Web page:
Vincent Desharnais Discusses his Journey to the NHL, Helping Sick Kids, and Paul Coffey’s Influence

Photo credit:Steven Bisig-USA TODAY Sports
Jason Gregor
1 month ago
On June 25th, 2016, in Buffalo, the Edmonton Oilers drafted Vincent Desharnais out of Providence College with the 183rd pick in the 2016 NHL Entry Draft. He was 20 years old. It was his last year of draft eligibility, as he’d been passed over in 2014 and 2015. He wasn’t on any scouts’ radar in 2014 while playing for Northwood High School in the United States. The following year he played Junior A in Chilliwack before getting recruited to Providence. He only dressed for half the games with Providence, but the Oilers’ scouts saw something in the lanky defender.
Seven years after he was drafted, Desharnais made his NHL debut with the Oilers on January 13th, 2023, in Anaheim. His journey to the NHL wasn’t easy or quick, and there were times he questioned if it would happen. But since being recalled, he’s beaten the odds, and next Tuesday, he will become only the sixth player drafted 183rd overall to play 100 NHL games. He’ll join Kelly Miller, drafted in 1983, Donald Audette (1989), Tyler Arnason (1998), Paul Ranger (2002) and Nate Thompson (2003). He could surpass Ranger as the most games played by a D-man drafted at 183. Ranger skated in 323 NHL games. Desharnais is still improving and growing his game.
He joined me in studio on Sports 1440 to discuss his career path, those who helped him fulfill his dream, his desire to help out in the community and how Paul Coffey has influenced his career.
Jason Gregor: You’ve had a pretty unique career path, unlike a lot of players. How did a kid from Laval ended up playing Junior A in Chilliwack for a year?
Vincent Desharnais: First of all, I was not drafted in the Q (QMJHL), so that was a big thing. I obviously wanted to get drafted. When you grow up in Quebec, getting drafted in the Q, going to play there, it’s kind of a dream. My first year, 15 years old, I didn’t get drafted. The team that I was playing for, five guys were at the draft, and I was the only one who was not drafted.
So, I was crying, it was the end of the world, my career is over, this and that. The team I was playing for, it was kind of a prep school, so we would travel to the U.S. It was called Ulysses Prep School. One of the guys there came to see me and said, hey, we’ll find you a Plan B, you’ll go to the U.S., you’ll go to prep school, you’ll play college. So, I went to go play prep school at Northwood Prep. From there, I fell in love with the college aspect of it. I was like, I want to go play college, it’s the route for me.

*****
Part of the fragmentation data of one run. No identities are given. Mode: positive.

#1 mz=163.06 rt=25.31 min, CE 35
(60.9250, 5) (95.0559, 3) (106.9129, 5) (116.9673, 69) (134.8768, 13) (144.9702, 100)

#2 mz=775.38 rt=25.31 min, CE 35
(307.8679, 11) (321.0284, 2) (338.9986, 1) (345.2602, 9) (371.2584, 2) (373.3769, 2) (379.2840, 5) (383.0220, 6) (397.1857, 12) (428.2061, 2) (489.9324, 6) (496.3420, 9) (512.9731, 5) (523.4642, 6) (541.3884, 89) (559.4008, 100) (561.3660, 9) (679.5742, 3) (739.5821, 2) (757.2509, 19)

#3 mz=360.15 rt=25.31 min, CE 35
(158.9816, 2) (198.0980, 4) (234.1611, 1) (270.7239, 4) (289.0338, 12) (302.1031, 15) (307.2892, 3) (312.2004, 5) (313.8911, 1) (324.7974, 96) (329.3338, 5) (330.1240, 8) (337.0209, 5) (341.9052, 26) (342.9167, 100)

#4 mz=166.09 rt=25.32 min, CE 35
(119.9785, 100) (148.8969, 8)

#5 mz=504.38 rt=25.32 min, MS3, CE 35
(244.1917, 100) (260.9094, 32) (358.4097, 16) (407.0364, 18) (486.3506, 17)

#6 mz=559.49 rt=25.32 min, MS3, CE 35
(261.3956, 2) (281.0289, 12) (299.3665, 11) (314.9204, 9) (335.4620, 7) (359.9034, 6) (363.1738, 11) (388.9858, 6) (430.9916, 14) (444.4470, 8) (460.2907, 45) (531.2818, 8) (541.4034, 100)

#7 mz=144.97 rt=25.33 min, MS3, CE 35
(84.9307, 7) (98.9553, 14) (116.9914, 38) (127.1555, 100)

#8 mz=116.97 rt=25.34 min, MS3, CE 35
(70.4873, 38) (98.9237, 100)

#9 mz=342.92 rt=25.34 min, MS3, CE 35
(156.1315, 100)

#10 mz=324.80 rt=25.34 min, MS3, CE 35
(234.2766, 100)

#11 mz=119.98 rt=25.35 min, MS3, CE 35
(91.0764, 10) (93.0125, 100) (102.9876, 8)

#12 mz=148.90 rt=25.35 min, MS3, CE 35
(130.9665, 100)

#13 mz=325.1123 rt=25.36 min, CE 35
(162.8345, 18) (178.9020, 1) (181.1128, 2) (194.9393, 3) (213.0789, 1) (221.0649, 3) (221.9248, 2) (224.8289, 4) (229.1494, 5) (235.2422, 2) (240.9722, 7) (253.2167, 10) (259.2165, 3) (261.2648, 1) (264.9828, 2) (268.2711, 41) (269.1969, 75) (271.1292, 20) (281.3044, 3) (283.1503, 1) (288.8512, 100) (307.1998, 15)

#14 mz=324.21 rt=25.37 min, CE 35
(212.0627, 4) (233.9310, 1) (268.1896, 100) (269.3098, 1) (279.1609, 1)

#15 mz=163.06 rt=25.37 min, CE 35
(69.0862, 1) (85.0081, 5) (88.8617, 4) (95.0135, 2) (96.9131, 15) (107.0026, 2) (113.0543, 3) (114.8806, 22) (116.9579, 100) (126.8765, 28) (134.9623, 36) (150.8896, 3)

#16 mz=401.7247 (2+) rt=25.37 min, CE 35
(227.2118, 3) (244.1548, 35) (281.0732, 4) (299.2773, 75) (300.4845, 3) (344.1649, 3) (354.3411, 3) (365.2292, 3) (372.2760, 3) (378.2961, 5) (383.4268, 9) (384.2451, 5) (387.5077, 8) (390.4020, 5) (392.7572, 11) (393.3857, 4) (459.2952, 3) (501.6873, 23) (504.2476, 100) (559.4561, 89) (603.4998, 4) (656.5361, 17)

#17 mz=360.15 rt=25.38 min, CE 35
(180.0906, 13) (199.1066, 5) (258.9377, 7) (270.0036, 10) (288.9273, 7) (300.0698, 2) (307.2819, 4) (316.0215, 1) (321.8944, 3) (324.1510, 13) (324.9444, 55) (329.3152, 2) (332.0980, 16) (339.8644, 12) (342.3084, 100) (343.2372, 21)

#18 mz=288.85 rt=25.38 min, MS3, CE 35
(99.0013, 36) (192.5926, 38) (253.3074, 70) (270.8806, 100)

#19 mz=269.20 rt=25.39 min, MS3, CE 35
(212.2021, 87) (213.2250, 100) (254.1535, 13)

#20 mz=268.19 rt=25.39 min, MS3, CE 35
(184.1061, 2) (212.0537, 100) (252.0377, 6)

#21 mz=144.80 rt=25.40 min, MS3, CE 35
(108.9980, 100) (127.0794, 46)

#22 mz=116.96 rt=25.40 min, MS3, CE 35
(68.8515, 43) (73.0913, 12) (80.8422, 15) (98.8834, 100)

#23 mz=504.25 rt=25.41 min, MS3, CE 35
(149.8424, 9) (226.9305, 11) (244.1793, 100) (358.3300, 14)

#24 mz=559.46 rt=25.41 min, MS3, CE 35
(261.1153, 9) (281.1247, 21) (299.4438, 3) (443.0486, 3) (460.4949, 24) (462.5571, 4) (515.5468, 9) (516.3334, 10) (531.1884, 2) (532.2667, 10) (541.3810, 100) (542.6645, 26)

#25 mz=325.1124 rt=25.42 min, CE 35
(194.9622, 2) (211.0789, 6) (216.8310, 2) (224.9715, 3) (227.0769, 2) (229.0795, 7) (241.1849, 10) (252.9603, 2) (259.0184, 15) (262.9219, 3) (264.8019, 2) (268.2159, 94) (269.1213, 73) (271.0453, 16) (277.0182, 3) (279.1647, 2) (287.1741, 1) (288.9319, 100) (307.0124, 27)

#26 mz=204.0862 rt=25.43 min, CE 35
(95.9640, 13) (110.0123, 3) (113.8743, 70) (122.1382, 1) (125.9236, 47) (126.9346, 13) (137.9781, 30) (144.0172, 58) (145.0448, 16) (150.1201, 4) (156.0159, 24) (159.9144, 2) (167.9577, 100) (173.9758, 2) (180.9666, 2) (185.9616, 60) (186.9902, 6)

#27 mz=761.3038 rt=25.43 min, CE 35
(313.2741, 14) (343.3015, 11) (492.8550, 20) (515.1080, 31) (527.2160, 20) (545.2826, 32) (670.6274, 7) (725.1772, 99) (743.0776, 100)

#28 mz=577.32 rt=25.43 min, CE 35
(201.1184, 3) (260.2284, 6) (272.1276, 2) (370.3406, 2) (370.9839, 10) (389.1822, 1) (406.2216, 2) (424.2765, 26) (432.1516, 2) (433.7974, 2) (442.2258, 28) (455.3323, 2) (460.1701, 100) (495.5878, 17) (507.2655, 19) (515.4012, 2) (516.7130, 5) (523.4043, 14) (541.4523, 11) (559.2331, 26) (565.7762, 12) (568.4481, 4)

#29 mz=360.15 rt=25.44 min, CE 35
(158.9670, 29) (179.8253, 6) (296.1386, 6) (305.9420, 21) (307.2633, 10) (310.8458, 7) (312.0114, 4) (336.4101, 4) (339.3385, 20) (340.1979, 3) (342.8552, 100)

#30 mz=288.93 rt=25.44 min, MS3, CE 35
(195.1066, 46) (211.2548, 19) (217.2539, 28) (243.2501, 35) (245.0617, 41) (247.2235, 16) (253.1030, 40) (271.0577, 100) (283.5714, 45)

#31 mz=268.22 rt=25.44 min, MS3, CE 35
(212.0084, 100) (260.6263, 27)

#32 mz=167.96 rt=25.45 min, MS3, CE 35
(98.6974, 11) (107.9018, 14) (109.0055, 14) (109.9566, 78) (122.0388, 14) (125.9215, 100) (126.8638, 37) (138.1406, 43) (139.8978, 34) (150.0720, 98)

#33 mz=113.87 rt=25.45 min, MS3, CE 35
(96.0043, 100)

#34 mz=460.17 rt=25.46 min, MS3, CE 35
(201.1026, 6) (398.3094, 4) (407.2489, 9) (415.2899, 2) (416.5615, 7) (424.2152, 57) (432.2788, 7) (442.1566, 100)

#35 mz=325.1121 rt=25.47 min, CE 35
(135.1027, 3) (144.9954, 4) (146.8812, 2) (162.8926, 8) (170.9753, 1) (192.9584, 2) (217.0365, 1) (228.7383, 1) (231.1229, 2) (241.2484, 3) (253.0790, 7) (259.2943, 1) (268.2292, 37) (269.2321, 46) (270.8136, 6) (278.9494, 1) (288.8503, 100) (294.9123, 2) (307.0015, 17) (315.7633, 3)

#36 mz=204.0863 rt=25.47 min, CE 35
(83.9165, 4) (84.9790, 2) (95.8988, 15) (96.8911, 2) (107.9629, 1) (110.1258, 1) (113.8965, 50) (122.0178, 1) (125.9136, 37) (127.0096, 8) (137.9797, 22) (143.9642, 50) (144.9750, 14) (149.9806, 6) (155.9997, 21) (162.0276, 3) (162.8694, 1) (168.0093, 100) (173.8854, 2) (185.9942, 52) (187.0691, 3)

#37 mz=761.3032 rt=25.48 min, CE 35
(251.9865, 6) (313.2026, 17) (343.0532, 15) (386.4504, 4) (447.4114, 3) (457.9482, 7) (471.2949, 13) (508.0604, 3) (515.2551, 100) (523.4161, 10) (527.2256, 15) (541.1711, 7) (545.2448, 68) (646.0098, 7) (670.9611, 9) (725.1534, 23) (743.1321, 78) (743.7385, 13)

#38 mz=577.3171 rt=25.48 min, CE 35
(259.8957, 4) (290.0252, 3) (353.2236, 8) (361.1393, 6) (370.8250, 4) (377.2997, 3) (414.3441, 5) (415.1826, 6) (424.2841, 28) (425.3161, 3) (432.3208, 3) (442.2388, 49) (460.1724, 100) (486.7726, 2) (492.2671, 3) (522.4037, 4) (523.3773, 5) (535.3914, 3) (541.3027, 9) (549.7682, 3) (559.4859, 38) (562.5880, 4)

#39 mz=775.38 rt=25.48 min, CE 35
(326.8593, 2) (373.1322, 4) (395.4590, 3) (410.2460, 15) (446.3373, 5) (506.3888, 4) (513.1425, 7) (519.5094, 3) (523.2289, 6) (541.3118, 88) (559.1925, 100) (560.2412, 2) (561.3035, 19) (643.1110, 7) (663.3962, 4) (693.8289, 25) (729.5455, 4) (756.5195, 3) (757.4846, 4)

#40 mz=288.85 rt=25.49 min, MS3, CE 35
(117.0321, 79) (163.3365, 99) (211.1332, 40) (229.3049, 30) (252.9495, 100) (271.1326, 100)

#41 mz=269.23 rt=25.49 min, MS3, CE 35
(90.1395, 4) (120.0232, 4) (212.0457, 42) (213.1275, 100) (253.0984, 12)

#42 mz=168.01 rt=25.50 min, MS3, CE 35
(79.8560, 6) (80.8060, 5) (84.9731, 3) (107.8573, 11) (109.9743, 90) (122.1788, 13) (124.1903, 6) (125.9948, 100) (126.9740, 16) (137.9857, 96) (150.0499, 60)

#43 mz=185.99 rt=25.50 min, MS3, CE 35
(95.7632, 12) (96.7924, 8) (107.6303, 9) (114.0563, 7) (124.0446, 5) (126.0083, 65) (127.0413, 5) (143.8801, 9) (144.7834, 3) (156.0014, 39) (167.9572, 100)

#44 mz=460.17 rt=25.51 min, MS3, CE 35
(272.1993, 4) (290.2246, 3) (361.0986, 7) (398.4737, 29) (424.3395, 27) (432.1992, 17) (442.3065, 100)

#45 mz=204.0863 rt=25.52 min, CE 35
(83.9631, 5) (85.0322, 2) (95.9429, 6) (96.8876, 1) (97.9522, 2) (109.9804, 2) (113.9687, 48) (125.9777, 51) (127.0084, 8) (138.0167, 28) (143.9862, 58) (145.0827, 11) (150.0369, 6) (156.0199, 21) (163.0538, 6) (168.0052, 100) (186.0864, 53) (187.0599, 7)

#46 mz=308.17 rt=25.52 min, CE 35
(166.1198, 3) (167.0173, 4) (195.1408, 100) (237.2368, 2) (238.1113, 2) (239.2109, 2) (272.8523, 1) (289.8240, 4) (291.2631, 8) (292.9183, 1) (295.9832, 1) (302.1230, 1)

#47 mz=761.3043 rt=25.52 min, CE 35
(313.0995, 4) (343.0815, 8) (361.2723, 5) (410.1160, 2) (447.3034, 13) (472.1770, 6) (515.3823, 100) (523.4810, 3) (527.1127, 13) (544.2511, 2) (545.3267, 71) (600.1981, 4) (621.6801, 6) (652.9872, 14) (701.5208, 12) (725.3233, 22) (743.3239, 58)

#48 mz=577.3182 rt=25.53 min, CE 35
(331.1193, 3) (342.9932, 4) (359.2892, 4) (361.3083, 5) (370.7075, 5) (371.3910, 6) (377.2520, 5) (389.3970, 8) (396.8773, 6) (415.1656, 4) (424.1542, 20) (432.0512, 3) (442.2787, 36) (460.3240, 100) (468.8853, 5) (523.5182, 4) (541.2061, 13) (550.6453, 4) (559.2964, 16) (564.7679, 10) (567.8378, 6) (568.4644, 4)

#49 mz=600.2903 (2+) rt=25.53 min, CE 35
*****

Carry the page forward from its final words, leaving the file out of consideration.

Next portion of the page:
From prep school, I got some interest from the BCHL, and I had a few teams calling. My agent knew the coach, Jason Tatarnic, and they kind of talked and he was like, ‘Hey, bring him in, we’ll work on his boots, we’ll work on his puck skills.’ Next thing you know, I played there for a year. I was supposed to play there for two, and I only played there for a year.
Providence offered me to come in right away and I accepted it in late April. I went on my first Thursday of summer school, I think July 1st, I showed up there.
Gregor: In Providence for summer school?
Desharnais: Yeah, for summer school. I thought I was going to go play a second year in the BCHL until April 20th or so, and July 1st, that was the first day of summer school at Providence College.
Gregor: Quite the turnaround. You were 18 when you went to Chilliwack. Were you already 6’5″, 6’6″ at 18?
Desharnais: Yeah, I think by then I was 6’5″, probably 190, 200 pounds. I mean, I’m skinny now, but I was really skinny back then (laughs). I remember when I was 15, and I showed up to my first camp and they were like, ‘Look at him, he was like, this guy’s so tall.’ I was like 6’1″, 145 pounds. I was a string bean. It was crazy. And that’s why I think that college was the right path for me, because it gave me four years to work out, work on my body, my maturity.
It’s hard to be a big man and to skate every day and to be fluent in skating. My skating has gotten so much better. And even now, sometimes I’ll do some movements and it doesn’t look very fluid. So, you can only imagine five, 10 years ago how bad it was.
Gregor: So, now you’re in Providence College. You started in summer school then made the team, but your games played was low. Were you injured or healthy scratched often?
Desharnais: No, I was a scratch.
Gregor: Take me through your progression because, after your first year at Providence that’s when you got drafted.
Desharnais: Yeah, that’s right. I played 18 games out of 42, I believe, or 41. I think the first half of the season, I probably played six games. And I would play one game and I would be scratched five games. I would play one game; I’d be scratched for another two or three weekends. And in college, we don’t play that much. So, you just practice two hours a day. And especially when you’re not playing, you practice even more and you’re still on the ice even more. So, I would be on the ice like two and a half hours a day, just practicing and trying to get better.